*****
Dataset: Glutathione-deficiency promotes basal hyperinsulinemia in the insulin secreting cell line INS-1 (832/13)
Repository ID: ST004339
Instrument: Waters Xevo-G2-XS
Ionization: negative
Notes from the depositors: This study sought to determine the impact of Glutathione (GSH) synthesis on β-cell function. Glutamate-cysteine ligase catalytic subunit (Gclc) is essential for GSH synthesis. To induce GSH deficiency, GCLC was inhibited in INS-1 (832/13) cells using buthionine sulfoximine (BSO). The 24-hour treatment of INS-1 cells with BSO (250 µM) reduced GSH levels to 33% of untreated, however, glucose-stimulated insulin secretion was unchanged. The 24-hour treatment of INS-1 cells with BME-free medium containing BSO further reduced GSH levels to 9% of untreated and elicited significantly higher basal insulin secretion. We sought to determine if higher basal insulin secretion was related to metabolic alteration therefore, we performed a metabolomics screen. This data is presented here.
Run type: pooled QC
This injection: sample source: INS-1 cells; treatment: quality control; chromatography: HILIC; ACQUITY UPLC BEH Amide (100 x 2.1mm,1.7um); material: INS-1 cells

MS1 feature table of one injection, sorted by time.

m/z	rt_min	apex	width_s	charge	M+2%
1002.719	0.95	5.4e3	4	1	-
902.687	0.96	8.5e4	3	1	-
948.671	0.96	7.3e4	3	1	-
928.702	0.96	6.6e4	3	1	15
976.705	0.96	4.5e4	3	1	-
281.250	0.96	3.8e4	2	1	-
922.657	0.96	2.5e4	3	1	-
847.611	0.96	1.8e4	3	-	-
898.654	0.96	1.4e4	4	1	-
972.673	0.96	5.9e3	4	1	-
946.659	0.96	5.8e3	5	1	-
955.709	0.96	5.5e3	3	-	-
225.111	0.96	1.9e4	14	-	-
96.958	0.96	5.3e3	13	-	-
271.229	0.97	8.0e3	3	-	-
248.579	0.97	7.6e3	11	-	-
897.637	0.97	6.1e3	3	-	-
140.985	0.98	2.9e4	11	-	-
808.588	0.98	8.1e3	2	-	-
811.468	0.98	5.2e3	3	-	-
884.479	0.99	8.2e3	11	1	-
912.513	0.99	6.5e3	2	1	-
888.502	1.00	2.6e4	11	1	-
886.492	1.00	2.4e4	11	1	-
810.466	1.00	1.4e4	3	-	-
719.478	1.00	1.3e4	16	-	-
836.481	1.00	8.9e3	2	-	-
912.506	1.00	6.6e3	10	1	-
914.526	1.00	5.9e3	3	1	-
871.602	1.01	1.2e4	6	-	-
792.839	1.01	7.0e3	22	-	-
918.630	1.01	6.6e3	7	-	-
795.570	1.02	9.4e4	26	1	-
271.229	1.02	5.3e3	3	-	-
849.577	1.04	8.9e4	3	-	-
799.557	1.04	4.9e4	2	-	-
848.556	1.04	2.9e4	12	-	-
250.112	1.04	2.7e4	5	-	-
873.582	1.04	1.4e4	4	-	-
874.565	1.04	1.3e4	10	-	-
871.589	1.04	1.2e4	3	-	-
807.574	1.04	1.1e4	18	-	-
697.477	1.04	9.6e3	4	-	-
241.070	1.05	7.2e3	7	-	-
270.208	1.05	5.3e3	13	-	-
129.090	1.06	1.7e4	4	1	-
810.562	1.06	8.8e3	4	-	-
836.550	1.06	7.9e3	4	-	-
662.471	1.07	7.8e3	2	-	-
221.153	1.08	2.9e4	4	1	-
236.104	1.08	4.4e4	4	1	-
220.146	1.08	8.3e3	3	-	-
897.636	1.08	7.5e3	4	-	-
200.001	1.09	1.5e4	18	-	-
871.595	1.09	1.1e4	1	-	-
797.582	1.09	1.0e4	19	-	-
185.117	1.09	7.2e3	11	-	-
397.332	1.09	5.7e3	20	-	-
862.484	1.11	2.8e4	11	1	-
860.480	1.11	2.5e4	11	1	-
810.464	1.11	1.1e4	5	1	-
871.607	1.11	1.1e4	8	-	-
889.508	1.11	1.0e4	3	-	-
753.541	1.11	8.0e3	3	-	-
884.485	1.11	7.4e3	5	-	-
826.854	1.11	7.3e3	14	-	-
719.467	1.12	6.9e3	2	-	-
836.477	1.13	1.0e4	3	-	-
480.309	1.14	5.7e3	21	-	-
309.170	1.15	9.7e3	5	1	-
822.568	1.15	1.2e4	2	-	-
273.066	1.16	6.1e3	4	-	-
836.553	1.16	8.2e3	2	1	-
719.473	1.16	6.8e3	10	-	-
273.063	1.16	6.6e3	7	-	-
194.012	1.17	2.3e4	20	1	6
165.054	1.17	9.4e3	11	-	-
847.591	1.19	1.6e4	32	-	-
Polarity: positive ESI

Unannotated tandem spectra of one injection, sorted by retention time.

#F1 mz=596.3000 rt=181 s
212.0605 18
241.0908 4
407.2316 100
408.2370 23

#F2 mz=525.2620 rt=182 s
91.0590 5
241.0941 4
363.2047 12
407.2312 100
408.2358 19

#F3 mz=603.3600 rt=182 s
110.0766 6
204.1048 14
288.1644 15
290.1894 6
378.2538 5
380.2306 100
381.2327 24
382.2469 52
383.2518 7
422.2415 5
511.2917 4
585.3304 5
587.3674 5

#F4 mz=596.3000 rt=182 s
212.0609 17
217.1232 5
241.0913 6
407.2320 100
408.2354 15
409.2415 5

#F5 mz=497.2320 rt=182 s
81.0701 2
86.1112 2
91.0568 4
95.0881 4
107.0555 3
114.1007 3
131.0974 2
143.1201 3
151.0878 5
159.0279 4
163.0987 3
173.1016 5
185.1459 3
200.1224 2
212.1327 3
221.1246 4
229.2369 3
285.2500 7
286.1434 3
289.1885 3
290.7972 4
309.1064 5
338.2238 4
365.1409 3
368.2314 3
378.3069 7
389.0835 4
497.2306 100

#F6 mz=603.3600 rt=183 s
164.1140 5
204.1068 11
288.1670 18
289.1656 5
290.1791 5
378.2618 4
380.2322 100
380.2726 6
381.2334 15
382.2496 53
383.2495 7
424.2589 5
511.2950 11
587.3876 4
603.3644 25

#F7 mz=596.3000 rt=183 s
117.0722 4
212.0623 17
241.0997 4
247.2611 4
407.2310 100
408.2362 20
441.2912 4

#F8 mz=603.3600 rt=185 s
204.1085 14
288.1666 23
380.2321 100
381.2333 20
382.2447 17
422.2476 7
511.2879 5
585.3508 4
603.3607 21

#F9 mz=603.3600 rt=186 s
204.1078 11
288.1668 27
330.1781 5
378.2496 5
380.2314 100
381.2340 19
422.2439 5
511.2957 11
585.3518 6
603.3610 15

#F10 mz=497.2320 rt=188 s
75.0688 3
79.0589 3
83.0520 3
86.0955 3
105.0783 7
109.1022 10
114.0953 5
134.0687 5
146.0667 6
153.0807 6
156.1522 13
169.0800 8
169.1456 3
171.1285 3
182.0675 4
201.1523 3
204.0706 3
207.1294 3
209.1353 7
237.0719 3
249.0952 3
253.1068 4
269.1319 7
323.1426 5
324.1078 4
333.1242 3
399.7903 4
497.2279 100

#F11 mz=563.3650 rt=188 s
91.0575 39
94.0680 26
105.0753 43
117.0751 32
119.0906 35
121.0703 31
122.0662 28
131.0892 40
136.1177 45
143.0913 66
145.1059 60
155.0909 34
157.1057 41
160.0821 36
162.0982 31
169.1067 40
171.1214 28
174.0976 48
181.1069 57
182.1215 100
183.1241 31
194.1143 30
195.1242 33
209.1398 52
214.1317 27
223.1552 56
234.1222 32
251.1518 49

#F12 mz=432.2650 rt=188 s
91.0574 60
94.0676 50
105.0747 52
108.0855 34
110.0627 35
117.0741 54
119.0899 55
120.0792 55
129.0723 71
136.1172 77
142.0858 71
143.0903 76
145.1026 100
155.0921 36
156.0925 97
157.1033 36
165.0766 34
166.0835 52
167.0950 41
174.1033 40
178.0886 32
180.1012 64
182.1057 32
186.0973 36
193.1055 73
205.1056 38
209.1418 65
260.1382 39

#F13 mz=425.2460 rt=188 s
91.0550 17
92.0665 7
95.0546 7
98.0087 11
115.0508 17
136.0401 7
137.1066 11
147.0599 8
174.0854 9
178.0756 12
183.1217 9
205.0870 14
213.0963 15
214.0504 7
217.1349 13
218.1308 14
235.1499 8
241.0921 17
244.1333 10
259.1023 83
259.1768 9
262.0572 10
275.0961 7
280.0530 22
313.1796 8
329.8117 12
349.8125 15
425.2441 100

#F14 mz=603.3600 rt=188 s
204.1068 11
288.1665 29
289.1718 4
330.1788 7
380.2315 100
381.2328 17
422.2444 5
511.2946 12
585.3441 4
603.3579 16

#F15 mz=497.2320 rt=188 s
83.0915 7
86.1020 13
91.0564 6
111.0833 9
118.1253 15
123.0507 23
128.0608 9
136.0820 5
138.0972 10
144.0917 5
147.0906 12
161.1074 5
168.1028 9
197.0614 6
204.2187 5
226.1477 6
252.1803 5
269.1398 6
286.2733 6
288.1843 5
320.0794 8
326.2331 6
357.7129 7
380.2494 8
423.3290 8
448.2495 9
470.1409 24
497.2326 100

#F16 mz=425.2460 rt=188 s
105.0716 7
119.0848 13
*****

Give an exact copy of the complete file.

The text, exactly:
Dataset: Glutathione-deficiency promotes basal hyperinsulinemia in the insulin secreting cell line INS-1 (832/13)
Repository ID: ST004339
Instrument: Waters Xevo-G2-XS
Ionization: negative
Notes from the depositors: This study sought to determine the impact of Glutathione (GSH) synthesis on β-cell function. Glutamate-cysteine ligase catalytic subunit (Gclc) is essential for GSH synthesis. To induce GSH deficiency, GCLC was inhibited in INS-1 (832/13) cells using buthionine sulfoximine (BSO). The 24-hour treatment of INS-1 cells with BSO (250 µM) reduced GSH levels to 33% of untreated, however, glucose-stimulated insulin secretion was unchanged. The 24-hour treatment of INS-1 cells with BME-free medium containing BSO further reduced GSH levels to 9% of untreated and elicited significantly higher basal insulin secretion. We sought to determine if higher basal insulin secretion was related to metabolic alteration therefore, we performed a metabolomics screen. This data is presented here.
Run type: pooled QC
This injection: sample source: INS-1 cells; treatment: quality control; chromatography: HILIC; ACQUITY UPLC BEH Amide (100 x 2.1mm,1.7um); material: INS-1 cells

MS1 feature table of one injection, sorted by time.

m/z	rt_min	apex	width_s	charge	M+2%
1002.719	0.95	5.4e3	4	1	-
902.687	0.96	8.5e4	3	1	-
948.671	0.96	7.3e4	3	1	-
928.702	0.96	6.6e4	3	1	15
976.705	0.96	4.5e4	3	1	-
281.250	0.96	3.8e4	2	1	-
922.657	0.96	2.5e4	3	1	-
847.611	0.96	1.8e4	3	-	-
898.654	0.96	1.4e4	4	1	-
972.673	0.96	5.9e3	4	1	-
946.659	0.96	5.8e3	5	1	-
955.709	0.96	5.5e3	3	-	-
225.111	0.96	1.9e4	14	-	-
96.958	0.96	5.3e3	13	-	-
271.229	0.97	8.0e3	3	-	-
248.579	0.97	7.6e3	11	-	-
897.637	0.97	6.1e3	3	-	-
140.985	0.98	2.9e4	11	-	-
808.588	0.98	8.1e3	2	-	-
811.468	0.98	5.2e3	3	-	-
884.479	0.99	8.2e3	11	1	-
912.513	0.99	6.5e3	2	1	-
888.502	1.00	2.6e4	11	1	-
886.492	1.00	2.4e4	11	1	-
810.466	1.00	1.4e4	3	-	-
719.478	1.00	1.3e4	16	-	-
836.481	1.00	8.9e3	2	-	-
912.506	1.00	6.6e3	10	1	-
914.526	1.00	5.9e3	3	1	-
871.602	1.01	1.2e4	6	-	-
792.839	1.01	7.0e3	22	-	-
918.630	1.01	6.6e3	7	-	-
795.570	1.02	9.4e4	26	1	-
271.229	1.02	5.3e3	3	-	-
849.577	1.04	8.9e4	3	-	-
799.557	1.04	4.9e4	2	-	-
848.556	1.04	2.9e4	12	-	-
250.112	1.04	2.7e4	5	-	-
873.582	1.04	1.4e4	4	-	-
874.565	1.04	1.3e4	10	-	-
871.589	1.04	1.2e4	3	-	-
807.574	1.04	1.1e4	18	-	-
697.477	1.04	9.6e3	4	-	-
241.070	1.05	7.2e3	7	-	-
270.208	1.05	5.3e3	13	-	-
129.090	1.06	1.7e4	4	1	-
810.562	1.06	8.8e3	4	-	-
836.550	1.06	7.9e3	4	-	-
662.471	1.07	7.8e3	2	-	-
221.153	1.08	2.9e4	4	1	-
236.104	1.08	4.4e4	4	1	-
220.146	1.08	8.3e3	3	-	-
897.636	1.08	7.5e3	4	-	-
200.001	1.09	1.5e4	18	-	-
871.595	1.09	1.1e4	1	-	-
797.582	1.09	1.0e4	19	-	-
185.117	1.09	7.2e3	11	-	-
397.332	1.09	5.7e3	20	-	-
862.484	1.11	2.8e4	11	1	-
860.480	1.11	2.5e4	11	1	-
810.464	1.11	1.1e4	5	1	-
871.607	1.11	1.1e4	8	-	-
889.508	1.11	1.0e4	3	-	-
753.541	1.11	8.0e3	3	-	-
884.485	1.11	7.4e3	5	-	-
826.854	1.11	7.3e3	14	-	-
719.467	1.12	6.9e3	2	-	-
836.477	1.13	1.0e4	3	-	-
480.309	1.14	5.7e3	21	-	-
309.170	1.15	9.7e3	5	1	-
822.568	1.15	1.2e4	2	-	-
273.066	1.16	6.1e3	4	-	-
836.553	1.16	8.2e3	2	1	-
719.473	1.16	6.8e3	10	-	-
273.063	1.16	6.6e3	7	-	-
194.012	1.17	2.3e4	20	1	6
165.054	1.17	9.4e3	11	-	-
847.591	1.19	1.6e4	32	-	-
Polarity: positive ESI

Unannotated tandem spectra of one injection, sorted by retention time.

#F1 mz=596.3000 rt=181 s
212.0605 18
241.0908 4
407.2316 100
408.2370 23

#F2 mz=525.2620 rt=182 s
91.0590 5
241.0941 4
363.2047 12
407.2312 100
408.2358 19

#F3 mz=603.3600 rt=182 s
110.0766 6
204.1048 14
288.1644 15
290.1894 6
378.2538 5
380.2306 100
381.2327 24
382.2469 52
383.2518 7
422.2415 5
511.2917 4
585.3304 5
587.3674 5

#F4 mz=596.3000 rt=182 s
212.0609 17
217.1232 5
241.0913 6
407.2320 100
408.2354 15
409.2415 5

#F5 mz=497.2320 rt=182 s
81.0701 2
86.1112 2
91.0568 4
95.0881 4
107.0555 3
114.1007 3
131.0974 2
143.1201 3
151.0878 5
159.0279 4
163.0987 3
173.1016 5
185.1459 3
200.1224 2
212.1327 3
221.1246 4
229.2369 3
285.2500 7
286.1434 3
289.1885 3
290.7972 4
309.1064 5
338.2238 4
365.1409 3
368.2314 3
378.3069 7
389.0835 4
497.2306 100

#F6 mz=603.3600 rt=183 s
164.1140 5
204.1068 11
288.1670 18
289.1656 5
290.1791 5
378.2618 4
380.2322 100
380.2726 6
381.2334 15
382.2496 53
383.2495 7
424.2589 5
511.2950 11
587.3876 4
603.3644 25

#F7 mz=596.3000 rt=183 s
117.0722 4
212.0623 17
241.0997 4
247.2611 4
407.2310 100
408.2362 20
441.2912 4

#F8 mz=603.3600 rt=185 s
204.1085 14
288.1666 23
380.2321 100
381.2333 20
382.2447 17
422.2476 7
511.2879 5
585.3508 4
603.3607 21

#F9 mz=603.3600 rt=186 s
204.1078 11
288.1668 27
330.1781 5
378.2496 5
380.2314 100
381.2340 19
422.2439 5
511.2957 11
585.3518 6
603.3610 15

#F10 mz=497.2320 rt=188 s
75.0688 3
79.0589 3
83.0520 3
86.0955 3
105.0783 7
109.1022 10
114.0953 5
134.0687 5
146.0667 6
153.0807 6
156.1522 13
169.0800 8
169.1456 3
171.1285 3
182.0675 4
201.1523 3
204.0706 3
207.1294 3
209.1353 7
237.0719 3
249.0952 3
253.1068 4
269.1319 7
323.1426 5
324.1078 4
333.1242 3
399.7903 4
497.2279 100

#F11 mz=563.3650 rt=188 s
91.0575 39
94.0680 26
105.0753 43
117.0751 32
119.0906 35
121.0703 31
122.0662 28
131.0892 40
136.1177 45
143.0913 66
145.1059 60
155.0909 34
157.1057 41
160.0821 36
162.0982 31
169.1067 40
171.1214 28
174.0976 48
181.1069 57
182.1215 100
183.1241 31
194.1143 30
195.1242 33
209.1398 52
214.1317 27
223.1552 56
234.1222 32
251.1518 49

#F12 mz=432.2650 rt=188 s
91.0574 60
94.0676 50
105.0747 52
108.0855 34
110.0627 35
117.0741 54
119.0899 55
120.0792 55
129.0723 71
136.1172 77
142.0858 71
143.0903 76
145.1026 100
155.0921 36
156.0925 97
157.1033 36
165.0766 34
166.0835 52
167.0950 41
174.1033 40
178.0886 32
180.1012 64
182.1057 32
186.0973 36
193.1055 73
205.1056 38
209.1418 65
260.1382 39

#F13 mz=425.2460 rt=188 s
91.0550 17
92.0665 7
95.0546 7
98.0087 11
115.0508 17
136.0401 7
137.1066 11
147.0599 8
174.0854 9
178.0756 12
183.1217 9
205.0870 14
213.0963 15
214.0504 7
217.1349 13
218.1308 14
235.1499 8
241.0921 17
244.1333 10
259.1023 83
259.1768 9
262.0572 10
275.0961 7
280.0530 22
313.1796 8
329.8117 12
349.8125 15
425.2441 100

#F14 mz=603.3600 rt=188 s
204.1068 11
288.1665 29
289.1718 4
330.1788 7
380.2315 100
381.2328 17
422.2444 5
511.2946 12
585.3441 4
603.3579 16

#F15 mz=497.2320 rt=188 s
83.0915 7
86.1020 13
91.0564 6
111.0833 9
118.1253 15
123.0507 23
128.0608 9
136.0820 5
138.0972 10
144.0917 5
147.0906 12
161.1074 5
168.1028 9
197.0614 6
204.2187 5
226.1477 6
252.1803 5
269.1398 6
286.2733 6
288.1843 5
320.0794 8
326.2331 6
357.7129 7
380.2494 8
423.3290 8
448.2495 9
470.1409 24
497.2326 100

#F16 mz=425.2460 rt=188 s
105.0716 7
119.0848 13